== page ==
Laurie Anderson investigates loss through the prism of her beloved pooch’s death in Heart of a Dog, an impressionistic nonfiction collage set to the filmmaker’s ruminative narration, which she often whispers for the effect of maximum intimacy.
Anderson’s film is a free-form affair, moving at will between stories about Lolabelle the dog, Anderson’s childhood, and her mother’s passing. She begins with animation of herself (actually, it’s her “dream self”) and then segues into a montage of archival movies and photographs of Lolabelle (including of the animal playing the piano), DV footage shot from the canine’s p.o.v. on NYC streets, and panoramas of trees and sky spied through grainy filters.
Throughout, there’s much talk about the Tibetan Book of the Dead and about what transpires after people (and pets) shuffle off their mortal coil. Assuming a deliberately poetic form in order to capture something elusive about the way in which we process mortality and grief, her documentary sporadically locates profound truth amid its myriad musings about the momentous and the everyday.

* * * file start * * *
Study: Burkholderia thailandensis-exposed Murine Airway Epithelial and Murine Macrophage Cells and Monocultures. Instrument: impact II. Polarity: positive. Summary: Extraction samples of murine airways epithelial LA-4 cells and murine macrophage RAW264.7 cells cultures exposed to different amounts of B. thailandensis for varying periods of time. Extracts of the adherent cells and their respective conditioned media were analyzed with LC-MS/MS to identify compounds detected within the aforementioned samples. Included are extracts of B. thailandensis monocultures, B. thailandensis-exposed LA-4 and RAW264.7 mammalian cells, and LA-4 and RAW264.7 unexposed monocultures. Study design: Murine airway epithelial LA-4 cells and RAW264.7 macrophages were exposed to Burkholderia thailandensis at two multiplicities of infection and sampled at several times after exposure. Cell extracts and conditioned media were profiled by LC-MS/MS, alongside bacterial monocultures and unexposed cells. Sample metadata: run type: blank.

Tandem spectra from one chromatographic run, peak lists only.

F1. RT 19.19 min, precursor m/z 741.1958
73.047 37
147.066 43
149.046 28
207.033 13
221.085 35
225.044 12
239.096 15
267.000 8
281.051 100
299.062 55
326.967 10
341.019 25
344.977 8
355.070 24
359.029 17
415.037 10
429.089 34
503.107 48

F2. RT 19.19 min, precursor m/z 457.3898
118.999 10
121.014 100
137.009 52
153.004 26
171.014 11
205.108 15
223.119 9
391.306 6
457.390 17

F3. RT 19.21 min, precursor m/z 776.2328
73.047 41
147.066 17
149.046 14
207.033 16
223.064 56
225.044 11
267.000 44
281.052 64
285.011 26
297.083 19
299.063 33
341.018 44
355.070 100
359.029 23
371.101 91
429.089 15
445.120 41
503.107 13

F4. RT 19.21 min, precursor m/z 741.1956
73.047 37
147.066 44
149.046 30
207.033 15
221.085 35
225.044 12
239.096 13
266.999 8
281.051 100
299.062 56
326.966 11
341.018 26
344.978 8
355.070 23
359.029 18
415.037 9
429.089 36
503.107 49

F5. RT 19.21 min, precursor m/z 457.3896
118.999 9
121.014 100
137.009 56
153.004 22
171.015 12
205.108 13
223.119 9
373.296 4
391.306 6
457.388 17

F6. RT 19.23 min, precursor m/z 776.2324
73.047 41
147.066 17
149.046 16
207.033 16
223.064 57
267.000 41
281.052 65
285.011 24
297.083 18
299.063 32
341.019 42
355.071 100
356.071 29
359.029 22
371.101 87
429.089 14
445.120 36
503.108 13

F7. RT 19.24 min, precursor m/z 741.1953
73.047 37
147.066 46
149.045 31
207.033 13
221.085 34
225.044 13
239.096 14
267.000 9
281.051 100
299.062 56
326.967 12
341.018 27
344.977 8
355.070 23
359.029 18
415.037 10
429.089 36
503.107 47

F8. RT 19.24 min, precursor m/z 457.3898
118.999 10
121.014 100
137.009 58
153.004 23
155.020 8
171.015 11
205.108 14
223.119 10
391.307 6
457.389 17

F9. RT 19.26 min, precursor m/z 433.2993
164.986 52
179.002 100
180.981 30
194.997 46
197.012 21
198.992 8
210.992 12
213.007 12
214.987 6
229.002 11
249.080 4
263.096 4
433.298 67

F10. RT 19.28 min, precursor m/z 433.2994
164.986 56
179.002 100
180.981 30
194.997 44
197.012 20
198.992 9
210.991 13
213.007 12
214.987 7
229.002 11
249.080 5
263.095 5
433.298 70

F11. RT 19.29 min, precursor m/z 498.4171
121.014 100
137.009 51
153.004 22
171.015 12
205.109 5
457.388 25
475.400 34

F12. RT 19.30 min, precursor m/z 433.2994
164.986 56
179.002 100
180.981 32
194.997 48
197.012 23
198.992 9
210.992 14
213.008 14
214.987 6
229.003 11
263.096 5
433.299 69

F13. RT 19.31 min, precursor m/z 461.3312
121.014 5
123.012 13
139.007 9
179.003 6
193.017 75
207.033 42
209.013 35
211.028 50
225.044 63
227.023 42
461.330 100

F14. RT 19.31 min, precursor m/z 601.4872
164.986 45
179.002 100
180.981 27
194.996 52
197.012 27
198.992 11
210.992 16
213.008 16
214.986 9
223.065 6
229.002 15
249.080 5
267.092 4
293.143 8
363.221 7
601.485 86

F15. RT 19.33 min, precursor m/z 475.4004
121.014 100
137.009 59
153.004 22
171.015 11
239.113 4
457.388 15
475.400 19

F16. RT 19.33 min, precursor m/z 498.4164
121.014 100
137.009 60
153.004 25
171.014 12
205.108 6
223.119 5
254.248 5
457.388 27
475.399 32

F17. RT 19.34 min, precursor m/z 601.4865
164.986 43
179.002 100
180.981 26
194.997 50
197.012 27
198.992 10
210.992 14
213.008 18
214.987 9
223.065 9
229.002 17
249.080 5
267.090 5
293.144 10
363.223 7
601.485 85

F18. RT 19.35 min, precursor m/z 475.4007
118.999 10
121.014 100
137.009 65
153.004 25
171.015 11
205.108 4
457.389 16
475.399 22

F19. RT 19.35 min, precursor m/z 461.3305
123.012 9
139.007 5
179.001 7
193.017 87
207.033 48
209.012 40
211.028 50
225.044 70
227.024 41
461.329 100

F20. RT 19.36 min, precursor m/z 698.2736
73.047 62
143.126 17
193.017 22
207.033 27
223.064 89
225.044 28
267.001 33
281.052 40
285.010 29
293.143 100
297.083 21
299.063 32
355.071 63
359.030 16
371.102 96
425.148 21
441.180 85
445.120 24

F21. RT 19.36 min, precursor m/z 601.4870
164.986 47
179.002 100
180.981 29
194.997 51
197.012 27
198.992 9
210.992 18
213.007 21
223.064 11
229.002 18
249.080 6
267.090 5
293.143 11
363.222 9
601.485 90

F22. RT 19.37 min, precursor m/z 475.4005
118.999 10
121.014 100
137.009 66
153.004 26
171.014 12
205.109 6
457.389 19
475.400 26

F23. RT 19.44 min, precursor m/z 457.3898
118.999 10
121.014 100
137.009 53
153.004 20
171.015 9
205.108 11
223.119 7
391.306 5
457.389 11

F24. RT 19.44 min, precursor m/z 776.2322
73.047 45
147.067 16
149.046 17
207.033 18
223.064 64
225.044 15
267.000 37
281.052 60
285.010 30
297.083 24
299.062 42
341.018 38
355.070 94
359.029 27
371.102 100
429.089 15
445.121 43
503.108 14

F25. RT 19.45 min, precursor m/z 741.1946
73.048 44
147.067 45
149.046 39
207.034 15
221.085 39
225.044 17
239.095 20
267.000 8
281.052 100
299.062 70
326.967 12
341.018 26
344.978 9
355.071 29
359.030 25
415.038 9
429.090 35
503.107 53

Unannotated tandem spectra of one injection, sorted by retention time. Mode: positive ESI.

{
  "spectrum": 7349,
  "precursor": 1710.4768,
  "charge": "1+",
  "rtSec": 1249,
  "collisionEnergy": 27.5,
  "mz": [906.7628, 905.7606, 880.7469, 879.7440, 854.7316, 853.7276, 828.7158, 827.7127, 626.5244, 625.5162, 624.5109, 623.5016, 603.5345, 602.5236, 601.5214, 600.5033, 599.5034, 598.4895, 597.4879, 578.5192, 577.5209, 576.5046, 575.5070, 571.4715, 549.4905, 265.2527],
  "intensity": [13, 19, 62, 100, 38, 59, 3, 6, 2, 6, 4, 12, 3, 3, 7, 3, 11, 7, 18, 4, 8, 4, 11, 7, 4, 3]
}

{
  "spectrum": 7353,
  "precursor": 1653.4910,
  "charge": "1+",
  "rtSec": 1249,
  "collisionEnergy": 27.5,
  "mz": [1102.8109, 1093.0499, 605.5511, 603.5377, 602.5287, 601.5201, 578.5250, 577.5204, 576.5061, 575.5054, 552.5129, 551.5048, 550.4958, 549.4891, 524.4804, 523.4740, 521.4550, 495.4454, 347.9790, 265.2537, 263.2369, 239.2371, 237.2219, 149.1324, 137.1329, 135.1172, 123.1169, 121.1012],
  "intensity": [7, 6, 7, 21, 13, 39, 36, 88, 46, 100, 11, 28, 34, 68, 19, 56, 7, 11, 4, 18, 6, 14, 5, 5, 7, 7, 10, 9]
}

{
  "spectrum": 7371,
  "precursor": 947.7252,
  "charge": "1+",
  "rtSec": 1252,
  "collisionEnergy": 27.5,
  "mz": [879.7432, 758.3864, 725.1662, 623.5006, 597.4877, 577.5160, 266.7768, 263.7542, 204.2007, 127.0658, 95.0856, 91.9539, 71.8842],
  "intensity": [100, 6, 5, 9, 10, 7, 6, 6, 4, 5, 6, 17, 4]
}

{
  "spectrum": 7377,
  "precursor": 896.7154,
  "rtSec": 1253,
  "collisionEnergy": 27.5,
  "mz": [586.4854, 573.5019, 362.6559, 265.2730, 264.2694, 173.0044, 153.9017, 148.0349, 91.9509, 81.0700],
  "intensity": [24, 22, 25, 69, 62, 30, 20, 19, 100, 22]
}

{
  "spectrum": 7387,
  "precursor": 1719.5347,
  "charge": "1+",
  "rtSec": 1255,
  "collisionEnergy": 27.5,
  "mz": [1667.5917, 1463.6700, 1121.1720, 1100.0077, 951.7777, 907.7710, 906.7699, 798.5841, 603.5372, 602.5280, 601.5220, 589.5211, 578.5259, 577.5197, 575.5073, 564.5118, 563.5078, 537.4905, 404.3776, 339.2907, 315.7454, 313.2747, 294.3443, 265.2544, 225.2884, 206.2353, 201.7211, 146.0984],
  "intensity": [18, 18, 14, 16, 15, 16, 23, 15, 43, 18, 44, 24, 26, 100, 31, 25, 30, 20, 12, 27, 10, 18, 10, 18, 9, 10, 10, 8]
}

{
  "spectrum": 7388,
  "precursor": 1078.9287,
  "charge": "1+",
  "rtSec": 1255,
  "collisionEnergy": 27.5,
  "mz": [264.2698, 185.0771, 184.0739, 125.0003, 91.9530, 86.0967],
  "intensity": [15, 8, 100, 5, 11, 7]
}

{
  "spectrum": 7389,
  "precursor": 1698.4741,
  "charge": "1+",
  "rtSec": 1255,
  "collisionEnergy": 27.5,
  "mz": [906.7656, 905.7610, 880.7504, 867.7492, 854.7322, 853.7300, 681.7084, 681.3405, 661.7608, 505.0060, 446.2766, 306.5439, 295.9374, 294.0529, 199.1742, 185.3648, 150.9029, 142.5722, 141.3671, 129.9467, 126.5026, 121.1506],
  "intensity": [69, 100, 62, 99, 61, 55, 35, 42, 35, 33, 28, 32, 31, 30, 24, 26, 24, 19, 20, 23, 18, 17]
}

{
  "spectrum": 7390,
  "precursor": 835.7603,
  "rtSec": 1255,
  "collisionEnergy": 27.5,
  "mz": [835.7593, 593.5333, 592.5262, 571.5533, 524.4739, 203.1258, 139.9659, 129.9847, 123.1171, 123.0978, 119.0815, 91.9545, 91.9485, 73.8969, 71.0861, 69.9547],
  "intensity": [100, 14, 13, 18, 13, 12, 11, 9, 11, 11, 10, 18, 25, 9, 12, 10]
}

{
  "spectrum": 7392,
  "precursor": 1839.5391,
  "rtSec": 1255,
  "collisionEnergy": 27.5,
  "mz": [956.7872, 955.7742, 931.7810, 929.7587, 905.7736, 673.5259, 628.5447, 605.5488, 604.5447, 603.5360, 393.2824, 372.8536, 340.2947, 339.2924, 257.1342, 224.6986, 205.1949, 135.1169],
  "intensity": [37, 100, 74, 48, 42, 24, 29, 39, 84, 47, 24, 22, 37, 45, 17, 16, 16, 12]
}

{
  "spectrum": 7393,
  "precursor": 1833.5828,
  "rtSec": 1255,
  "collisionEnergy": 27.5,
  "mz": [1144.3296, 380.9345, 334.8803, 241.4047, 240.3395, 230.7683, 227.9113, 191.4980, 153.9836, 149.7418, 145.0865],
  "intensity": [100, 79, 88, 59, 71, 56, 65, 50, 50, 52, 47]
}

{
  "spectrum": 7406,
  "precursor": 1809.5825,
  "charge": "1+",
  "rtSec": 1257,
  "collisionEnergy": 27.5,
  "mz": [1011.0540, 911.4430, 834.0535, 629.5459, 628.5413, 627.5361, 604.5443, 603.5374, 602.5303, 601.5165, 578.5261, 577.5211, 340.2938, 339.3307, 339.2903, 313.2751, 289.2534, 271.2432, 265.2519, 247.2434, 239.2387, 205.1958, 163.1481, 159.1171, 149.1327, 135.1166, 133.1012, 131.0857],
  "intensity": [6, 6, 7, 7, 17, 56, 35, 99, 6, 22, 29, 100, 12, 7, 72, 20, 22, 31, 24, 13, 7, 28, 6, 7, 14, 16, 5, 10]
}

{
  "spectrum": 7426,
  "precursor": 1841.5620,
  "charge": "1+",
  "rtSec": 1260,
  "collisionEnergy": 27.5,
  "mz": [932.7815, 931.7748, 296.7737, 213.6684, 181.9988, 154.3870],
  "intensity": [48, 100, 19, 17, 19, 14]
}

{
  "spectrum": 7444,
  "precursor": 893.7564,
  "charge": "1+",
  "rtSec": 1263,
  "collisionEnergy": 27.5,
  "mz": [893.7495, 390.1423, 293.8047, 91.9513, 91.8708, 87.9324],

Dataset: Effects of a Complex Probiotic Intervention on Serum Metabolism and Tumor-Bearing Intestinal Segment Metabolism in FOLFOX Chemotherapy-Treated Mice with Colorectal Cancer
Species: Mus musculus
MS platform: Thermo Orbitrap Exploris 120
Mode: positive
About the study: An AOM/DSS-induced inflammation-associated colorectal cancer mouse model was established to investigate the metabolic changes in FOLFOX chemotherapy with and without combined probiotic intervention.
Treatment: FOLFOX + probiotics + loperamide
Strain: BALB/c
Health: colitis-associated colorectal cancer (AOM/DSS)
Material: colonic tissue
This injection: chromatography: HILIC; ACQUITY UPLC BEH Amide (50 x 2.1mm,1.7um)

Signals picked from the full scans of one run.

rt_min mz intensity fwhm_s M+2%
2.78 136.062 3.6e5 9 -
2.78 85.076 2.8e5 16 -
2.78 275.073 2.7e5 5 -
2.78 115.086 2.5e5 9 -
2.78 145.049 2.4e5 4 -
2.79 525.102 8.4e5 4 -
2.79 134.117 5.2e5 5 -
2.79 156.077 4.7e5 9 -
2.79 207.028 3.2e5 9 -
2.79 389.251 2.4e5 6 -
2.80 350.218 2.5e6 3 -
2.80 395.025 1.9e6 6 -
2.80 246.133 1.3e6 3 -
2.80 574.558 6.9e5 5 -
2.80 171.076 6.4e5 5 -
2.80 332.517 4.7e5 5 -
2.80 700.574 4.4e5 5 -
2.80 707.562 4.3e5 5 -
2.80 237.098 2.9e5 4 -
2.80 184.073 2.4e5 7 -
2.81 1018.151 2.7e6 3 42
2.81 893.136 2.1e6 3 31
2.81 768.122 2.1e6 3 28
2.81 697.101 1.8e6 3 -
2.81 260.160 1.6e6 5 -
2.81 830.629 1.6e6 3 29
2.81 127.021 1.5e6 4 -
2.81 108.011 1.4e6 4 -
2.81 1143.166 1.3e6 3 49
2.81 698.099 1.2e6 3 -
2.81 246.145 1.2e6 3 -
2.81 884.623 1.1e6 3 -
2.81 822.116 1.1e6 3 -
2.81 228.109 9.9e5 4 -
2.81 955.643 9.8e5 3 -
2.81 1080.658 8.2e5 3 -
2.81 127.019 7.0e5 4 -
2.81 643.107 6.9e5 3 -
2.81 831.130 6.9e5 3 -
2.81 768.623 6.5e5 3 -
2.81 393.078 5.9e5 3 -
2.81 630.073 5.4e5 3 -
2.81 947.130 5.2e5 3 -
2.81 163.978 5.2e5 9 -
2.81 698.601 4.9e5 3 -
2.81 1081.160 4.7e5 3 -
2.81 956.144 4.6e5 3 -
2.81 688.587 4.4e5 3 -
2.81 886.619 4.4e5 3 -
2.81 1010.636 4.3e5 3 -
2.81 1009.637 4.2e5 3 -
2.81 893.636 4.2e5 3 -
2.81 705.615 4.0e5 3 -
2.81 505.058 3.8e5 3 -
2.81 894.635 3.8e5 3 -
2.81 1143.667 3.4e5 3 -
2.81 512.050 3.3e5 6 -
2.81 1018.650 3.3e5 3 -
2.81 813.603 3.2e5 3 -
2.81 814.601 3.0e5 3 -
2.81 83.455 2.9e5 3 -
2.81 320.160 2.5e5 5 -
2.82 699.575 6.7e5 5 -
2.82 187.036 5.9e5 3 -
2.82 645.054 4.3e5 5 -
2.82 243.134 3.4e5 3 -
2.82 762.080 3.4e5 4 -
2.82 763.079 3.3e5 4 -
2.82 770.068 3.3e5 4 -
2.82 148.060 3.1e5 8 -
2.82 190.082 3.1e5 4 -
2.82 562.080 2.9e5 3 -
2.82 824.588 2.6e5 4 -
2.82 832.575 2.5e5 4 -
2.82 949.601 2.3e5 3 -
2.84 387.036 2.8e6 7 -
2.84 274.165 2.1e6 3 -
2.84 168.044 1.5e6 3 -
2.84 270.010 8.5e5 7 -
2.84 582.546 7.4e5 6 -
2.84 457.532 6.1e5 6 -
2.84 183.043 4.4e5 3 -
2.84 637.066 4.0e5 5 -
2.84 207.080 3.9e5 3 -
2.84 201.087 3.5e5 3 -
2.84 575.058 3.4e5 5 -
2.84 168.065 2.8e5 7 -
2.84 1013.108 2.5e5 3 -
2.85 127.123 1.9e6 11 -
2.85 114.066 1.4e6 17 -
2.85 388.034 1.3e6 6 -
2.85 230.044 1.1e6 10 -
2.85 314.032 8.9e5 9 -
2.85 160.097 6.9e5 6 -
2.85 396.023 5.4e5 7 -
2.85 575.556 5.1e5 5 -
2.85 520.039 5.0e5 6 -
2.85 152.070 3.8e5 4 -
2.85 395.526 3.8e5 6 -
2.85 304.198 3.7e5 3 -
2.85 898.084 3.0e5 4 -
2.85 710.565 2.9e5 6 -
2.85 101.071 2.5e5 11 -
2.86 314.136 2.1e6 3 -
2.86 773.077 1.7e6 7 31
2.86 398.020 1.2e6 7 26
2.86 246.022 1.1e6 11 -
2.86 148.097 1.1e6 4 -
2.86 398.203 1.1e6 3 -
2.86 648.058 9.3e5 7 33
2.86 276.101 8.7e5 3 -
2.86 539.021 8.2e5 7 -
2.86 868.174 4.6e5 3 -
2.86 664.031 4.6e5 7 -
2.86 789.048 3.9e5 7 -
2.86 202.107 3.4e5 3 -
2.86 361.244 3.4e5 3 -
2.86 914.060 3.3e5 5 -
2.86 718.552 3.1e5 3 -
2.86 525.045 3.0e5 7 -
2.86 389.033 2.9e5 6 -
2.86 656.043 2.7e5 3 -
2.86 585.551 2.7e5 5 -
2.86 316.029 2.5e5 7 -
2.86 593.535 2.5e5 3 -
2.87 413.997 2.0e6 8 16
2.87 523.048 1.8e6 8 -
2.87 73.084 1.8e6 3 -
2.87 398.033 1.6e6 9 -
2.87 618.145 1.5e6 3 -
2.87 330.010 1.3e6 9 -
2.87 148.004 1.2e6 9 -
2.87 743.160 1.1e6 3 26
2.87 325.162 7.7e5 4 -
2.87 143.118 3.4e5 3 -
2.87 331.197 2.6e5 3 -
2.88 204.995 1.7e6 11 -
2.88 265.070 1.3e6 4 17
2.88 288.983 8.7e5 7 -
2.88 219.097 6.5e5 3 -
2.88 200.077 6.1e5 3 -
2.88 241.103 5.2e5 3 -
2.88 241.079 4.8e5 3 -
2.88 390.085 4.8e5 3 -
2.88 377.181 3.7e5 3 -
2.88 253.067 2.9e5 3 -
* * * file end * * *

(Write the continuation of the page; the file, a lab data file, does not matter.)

Often, however, Anderson’s hushed-tone articulations of her thoughts on these subjects prove affected, and her stream-of-consciousness style, though acutely constructed, is more alienating than inviting — issues that amplify the impression of an artist getting lost gazing into the unique composition and character of her own navel.
Heart of a Dog
Written and directed by Laurie Anderson
Opens October 21, Film Forum